The “Alt- Right” and Conservativism 

The “Alt-Right” is not Right Wing Conservativism.  For clarity listen to this pod-cast by Ben Shapiro.

https://itunes.apple.com/us/podcast/the-ben-shapiro-show/id1047335260?mt=2
The Left, lead by Clinton, is framing the debate to make true conservatives look racist and bigoted (read these two CNN articles).

Clinton aims to reframe 2016 debate

http://www.cnn.com/2016/08/26/politics/hillary-clinton-donald-trump-alt-right/index.html 

Clinton: Trump campaign built on ‘prejudice and paranoia’

http://www.cnn.com/2016/08/25/politics/hillary-clinton-alt-right-speech-donald-trump-kkk/index.html
My conclusion, we have a Democrat running as a Democrat, we have a Democrat running as a Republican.  The Liberatarian and Green Party candidates are also Democrats.   So really the “Alt-Right” should be labeled “Alt-Left”.  So our nation has been sacked no matter what happens.

Effective Evangelism: Reaching to the Past- Joel Comiskey Group

The following is a great blog I received from Joel Comiskey:

Effective Evangelism: Reaching to the Past- Joel Comiskey Group
Effective Evangelism: Reaching to the Past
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By Pastor Rob Campbell, http://www.cypresscreekchurch.com
In 2000, George Hunter wrote The Celtic Way of Evangelism: How Christianity Can Reach the West…Again. This epic book on evangelism is known for its Celtic Model that is contrasted with the all familiar Roman Model. In brief, the Roman Model of Evangelism entails three steps: Presentation, Decision, and Fellowship. The Celtic Model of Evangelism is as follows: Fellowship; Ministry and Conversations, Belief, Invitation to Commitment. Regarding new converts to the faith, Hunter reflects upon John Finney’s research which states “belonging comes before believing” (Hunter, 2000, p. 54). “Evangelism is now about helping people to belong so that they can believe” (Hunter, p. 55).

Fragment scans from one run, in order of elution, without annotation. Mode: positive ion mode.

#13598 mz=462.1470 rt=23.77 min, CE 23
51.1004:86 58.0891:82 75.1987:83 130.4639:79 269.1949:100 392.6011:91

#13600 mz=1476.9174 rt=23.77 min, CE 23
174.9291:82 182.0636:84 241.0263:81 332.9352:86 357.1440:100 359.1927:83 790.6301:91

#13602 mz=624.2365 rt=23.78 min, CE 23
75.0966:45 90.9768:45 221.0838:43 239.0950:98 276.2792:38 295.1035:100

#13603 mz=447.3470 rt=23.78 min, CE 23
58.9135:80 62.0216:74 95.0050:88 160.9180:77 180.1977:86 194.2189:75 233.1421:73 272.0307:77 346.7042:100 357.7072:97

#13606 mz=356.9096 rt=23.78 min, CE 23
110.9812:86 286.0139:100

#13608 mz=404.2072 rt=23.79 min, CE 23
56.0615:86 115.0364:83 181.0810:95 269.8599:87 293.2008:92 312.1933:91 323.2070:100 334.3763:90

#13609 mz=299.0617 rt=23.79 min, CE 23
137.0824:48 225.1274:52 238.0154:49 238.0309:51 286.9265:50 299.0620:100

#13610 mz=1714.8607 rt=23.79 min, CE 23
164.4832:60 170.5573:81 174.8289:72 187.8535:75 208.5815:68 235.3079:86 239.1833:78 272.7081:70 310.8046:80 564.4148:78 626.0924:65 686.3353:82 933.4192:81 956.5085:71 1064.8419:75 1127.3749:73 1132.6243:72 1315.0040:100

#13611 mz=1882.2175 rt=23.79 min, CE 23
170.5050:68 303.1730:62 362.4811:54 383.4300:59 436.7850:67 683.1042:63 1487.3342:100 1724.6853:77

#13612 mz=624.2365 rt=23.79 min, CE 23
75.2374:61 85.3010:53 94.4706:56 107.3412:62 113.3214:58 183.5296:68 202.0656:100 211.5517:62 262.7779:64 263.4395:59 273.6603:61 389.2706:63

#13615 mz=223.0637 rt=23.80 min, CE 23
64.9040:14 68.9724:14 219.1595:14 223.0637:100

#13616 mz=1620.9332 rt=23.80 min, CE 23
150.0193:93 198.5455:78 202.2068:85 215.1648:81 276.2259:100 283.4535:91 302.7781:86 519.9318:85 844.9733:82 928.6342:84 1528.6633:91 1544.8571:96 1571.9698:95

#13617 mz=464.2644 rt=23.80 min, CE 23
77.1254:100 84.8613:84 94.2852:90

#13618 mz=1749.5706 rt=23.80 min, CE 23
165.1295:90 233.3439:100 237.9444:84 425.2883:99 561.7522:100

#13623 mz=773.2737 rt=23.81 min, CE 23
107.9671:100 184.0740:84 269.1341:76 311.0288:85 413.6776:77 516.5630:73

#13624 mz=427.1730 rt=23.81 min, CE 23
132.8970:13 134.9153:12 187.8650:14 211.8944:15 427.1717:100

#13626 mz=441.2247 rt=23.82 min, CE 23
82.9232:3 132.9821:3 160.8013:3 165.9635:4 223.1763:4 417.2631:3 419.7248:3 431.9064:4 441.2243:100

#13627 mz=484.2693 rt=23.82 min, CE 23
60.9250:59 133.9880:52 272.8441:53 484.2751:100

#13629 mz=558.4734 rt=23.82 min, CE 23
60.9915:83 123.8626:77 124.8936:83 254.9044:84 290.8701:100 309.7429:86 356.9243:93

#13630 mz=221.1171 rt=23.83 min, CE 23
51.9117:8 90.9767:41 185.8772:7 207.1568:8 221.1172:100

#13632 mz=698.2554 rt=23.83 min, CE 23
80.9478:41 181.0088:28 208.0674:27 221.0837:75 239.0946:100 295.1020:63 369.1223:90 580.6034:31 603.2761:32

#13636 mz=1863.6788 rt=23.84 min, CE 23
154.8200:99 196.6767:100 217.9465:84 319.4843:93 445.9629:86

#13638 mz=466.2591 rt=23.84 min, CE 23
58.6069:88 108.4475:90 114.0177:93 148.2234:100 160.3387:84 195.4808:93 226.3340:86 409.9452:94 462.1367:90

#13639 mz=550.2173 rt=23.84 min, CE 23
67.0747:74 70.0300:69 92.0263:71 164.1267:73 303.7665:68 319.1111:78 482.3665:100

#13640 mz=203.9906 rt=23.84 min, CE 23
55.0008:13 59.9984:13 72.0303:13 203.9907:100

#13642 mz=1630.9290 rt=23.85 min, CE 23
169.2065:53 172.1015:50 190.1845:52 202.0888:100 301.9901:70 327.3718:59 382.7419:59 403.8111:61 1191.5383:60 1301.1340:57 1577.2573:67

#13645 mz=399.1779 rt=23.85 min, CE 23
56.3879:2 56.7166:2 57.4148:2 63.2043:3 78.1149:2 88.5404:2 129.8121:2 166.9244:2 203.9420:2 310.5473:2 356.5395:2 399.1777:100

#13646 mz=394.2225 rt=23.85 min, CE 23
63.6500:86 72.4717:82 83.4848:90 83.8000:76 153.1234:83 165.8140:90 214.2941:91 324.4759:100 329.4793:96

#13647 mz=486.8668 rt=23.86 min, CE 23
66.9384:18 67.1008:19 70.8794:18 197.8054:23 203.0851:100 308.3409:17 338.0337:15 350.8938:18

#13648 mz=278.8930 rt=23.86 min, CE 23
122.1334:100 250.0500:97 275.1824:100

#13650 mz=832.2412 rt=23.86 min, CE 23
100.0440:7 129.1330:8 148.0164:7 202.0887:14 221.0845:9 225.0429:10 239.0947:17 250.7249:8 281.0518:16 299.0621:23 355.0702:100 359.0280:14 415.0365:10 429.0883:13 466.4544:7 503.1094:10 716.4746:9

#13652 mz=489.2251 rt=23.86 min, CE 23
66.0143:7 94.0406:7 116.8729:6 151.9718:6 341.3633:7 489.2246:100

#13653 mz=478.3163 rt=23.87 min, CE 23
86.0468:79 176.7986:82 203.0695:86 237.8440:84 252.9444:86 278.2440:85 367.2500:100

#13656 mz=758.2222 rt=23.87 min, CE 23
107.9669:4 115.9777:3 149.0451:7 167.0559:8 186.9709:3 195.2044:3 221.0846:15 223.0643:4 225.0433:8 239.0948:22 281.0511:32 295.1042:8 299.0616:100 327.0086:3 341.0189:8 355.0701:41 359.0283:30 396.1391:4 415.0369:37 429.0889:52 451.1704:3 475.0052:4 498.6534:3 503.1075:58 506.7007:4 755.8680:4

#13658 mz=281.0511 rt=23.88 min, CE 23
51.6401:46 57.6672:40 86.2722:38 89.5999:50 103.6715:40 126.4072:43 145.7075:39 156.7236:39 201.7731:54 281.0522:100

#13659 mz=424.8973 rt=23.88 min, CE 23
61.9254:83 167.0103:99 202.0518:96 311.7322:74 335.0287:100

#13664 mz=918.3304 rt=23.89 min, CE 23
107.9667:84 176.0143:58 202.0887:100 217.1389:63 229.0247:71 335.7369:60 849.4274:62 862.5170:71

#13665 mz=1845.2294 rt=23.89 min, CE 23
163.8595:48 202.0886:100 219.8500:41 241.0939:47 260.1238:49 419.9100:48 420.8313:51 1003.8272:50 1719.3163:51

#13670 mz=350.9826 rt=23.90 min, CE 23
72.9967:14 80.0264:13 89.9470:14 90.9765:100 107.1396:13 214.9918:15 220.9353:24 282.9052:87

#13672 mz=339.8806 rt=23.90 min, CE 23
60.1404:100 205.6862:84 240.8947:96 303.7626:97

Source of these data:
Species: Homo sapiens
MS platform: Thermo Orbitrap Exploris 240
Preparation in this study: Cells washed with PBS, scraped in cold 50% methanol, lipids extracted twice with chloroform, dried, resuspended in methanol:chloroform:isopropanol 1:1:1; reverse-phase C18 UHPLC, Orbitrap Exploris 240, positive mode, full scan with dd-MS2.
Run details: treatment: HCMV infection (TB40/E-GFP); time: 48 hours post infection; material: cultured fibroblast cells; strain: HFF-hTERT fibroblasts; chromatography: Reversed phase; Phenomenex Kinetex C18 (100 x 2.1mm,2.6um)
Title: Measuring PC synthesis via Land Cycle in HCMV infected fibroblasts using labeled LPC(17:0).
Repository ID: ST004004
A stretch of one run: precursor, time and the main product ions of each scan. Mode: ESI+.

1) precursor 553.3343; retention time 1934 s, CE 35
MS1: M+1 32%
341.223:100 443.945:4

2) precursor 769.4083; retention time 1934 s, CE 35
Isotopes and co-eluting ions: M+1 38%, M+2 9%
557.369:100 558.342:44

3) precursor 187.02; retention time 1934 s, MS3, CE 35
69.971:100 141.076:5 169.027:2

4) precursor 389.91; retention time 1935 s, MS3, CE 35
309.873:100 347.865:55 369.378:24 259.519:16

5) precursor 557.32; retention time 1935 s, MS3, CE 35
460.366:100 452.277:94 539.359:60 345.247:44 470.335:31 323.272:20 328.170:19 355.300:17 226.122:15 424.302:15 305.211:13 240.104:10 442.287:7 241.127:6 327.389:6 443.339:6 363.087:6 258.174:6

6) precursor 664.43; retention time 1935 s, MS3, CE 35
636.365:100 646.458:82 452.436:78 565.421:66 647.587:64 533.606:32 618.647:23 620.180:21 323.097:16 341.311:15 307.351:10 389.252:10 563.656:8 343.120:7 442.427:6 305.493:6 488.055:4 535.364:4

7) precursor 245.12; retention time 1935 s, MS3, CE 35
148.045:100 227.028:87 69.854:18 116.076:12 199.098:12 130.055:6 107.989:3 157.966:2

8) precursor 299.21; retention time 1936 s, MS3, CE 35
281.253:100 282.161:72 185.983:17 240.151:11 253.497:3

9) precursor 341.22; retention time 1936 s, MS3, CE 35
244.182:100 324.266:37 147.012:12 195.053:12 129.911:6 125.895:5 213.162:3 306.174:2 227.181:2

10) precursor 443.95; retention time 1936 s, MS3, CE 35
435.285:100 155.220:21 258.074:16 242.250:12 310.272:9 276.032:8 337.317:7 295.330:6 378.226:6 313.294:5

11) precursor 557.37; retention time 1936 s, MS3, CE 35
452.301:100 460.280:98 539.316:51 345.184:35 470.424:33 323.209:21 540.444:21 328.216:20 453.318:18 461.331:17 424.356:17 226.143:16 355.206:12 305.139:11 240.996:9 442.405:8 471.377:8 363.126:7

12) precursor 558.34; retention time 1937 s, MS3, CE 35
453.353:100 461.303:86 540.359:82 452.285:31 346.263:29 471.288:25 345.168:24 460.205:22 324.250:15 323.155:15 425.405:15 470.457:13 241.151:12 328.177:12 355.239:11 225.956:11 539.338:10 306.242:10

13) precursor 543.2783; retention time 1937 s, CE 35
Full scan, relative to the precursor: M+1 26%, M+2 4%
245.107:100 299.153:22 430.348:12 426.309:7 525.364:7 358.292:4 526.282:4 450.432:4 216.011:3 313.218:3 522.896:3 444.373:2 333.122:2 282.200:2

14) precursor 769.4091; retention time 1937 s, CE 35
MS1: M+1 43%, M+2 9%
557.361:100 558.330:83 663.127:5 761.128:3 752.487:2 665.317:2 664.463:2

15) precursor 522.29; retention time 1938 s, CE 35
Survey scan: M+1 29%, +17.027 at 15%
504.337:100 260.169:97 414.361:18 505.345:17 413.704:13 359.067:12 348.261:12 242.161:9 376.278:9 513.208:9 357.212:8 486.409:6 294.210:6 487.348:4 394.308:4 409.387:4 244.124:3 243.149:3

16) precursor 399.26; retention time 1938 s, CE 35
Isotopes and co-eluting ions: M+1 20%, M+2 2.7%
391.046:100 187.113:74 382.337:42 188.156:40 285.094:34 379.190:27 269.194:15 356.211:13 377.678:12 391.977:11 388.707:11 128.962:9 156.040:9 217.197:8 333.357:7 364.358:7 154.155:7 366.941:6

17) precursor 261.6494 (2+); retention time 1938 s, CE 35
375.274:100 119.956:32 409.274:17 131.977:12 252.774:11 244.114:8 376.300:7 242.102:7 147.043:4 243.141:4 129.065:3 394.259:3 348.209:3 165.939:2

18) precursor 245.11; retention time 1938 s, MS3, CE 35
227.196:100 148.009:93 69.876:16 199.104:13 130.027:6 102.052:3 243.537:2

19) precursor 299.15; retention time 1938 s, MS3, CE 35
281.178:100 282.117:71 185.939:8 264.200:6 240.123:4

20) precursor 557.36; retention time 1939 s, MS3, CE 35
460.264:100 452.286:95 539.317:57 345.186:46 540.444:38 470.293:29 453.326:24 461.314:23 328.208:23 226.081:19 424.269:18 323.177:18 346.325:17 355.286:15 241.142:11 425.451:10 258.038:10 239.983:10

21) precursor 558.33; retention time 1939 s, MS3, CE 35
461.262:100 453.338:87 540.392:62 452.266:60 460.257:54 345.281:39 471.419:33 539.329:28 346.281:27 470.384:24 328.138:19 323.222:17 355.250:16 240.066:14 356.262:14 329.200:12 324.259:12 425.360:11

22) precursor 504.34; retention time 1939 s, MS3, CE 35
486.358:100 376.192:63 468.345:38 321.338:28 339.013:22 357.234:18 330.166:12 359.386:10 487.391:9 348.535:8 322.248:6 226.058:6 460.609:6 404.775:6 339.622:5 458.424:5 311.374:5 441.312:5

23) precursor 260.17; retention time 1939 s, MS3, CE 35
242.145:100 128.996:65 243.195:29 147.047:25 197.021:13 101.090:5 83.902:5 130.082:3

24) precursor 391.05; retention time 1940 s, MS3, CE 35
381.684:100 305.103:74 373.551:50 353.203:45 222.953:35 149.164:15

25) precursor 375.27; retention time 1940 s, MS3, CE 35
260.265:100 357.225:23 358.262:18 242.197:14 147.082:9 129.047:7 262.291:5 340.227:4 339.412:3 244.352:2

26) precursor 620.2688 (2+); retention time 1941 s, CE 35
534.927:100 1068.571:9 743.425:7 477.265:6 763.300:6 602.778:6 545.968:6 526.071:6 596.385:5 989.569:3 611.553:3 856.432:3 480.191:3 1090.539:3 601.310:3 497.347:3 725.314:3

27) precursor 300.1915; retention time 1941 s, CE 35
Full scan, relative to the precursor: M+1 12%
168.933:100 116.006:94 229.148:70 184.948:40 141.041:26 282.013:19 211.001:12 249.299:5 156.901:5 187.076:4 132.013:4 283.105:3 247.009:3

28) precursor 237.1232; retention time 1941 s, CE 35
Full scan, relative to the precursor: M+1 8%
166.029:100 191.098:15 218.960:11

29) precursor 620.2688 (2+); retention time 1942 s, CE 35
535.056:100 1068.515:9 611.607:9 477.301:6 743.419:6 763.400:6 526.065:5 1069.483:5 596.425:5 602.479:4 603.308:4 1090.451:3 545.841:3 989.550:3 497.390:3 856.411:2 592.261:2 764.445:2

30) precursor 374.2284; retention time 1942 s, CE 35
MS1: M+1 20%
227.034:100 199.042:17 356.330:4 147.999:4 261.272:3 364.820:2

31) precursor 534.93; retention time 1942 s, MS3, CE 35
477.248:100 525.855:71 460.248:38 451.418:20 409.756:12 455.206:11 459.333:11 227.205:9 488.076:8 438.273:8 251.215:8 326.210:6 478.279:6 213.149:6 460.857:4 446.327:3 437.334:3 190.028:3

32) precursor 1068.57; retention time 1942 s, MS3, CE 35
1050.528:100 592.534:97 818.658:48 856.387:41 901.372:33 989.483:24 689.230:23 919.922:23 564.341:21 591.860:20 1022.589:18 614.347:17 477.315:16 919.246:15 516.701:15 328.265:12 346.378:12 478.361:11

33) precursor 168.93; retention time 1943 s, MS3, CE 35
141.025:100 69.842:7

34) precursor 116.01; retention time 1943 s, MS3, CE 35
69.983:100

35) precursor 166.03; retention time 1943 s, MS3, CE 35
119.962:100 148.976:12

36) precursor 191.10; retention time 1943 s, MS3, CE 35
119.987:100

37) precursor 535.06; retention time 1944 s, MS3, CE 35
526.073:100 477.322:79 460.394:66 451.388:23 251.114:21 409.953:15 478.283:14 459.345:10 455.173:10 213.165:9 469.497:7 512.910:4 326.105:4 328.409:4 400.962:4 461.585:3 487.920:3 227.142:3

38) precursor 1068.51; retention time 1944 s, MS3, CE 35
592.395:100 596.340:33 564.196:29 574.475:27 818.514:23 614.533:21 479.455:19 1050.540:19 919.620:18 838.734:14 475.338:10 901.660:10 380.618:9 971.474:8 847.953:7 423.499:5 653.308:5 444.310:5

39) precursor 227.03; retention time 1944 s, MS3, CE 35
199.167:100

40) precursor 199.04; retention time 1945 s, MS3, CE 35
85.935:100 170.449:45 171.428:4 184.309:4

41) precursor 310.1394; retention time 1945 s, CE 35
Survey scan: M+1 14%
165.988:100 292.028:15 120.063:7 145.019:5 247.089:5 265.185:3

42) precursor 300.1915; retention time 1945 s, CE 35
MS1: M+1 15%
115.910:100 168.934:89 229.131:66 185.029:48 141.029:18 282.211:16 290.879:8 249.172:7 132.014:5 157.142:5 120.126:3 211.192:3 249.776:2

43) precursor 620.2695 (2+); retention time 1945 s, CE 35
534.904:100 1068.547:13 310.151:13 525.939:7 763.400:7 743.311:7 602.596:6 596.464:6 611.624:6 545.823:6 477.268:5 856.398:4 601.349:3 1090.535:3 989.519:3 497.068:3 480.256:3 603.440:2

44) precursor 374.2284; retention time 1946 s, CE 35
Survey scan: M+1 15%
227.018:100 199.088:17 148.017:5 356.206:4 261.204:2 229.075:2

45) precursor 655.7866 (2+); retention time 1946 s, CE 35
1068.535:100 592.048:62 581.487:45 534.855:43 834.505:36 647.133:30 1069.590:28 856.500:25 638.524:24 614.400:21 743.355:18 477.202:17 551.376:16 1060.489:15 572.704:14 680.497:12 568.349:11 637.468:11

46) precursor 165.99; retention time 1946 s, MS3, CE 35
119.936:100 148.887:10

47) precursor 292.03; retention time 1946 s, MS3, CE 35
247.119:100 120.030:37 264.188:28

Notice the vast difference from the “Roman” model expressed in this evangelism methodology. The first goal of the Celtic Christians was to establish a “common-union” with others. This meant bringing the “barbarians” or pagans into the community of faith. Next, in the context of this fellowship, conversations would evolve. These conversations were dialogical in nature. The not-yet believing individual witnessed how believers would pray and worship. They would be exposed to the love within the Christian community and the vivacious, life-giving flow of ministry to and with one another. He or she would experience “God showing up” through actual miracles. In God’s time, they were ready to wholeheartedly commit to Jesus Christ.
An emphasis on Colossians 4:2-6 is at hand. These verses teach that evangelism and prayer are intertwined. The Apostle Paul is encouraging the church in Colossae to pray. “Don’t forget to pray for us, too, that God will give us many opportunities to preach about his secret plan—that Christ is also for you Gentiles” (Colossians 4:3, New Living Testament). I see a connection between the mission of St. Patrick and Paul in this plea for prayer. A Christ-follower’s witness depends on prayer, the Holy Spirit, and becoming an available vessel for the Lord to use. Jesus modeled prayerful dependence upon the Father during His earthly ministry.
Reaching to the past, author George Hunter shows how people might come to know Jesus Christ. He encourages the reader to shed the Roman Model of Evangelism and embrace the methodology of St. Patrick. He encourages Christ-followers to let honest seekers come, see, and experience the community of faith with no qualifiers. History proclaims that this manner of evangelism changed the world. It can happen again.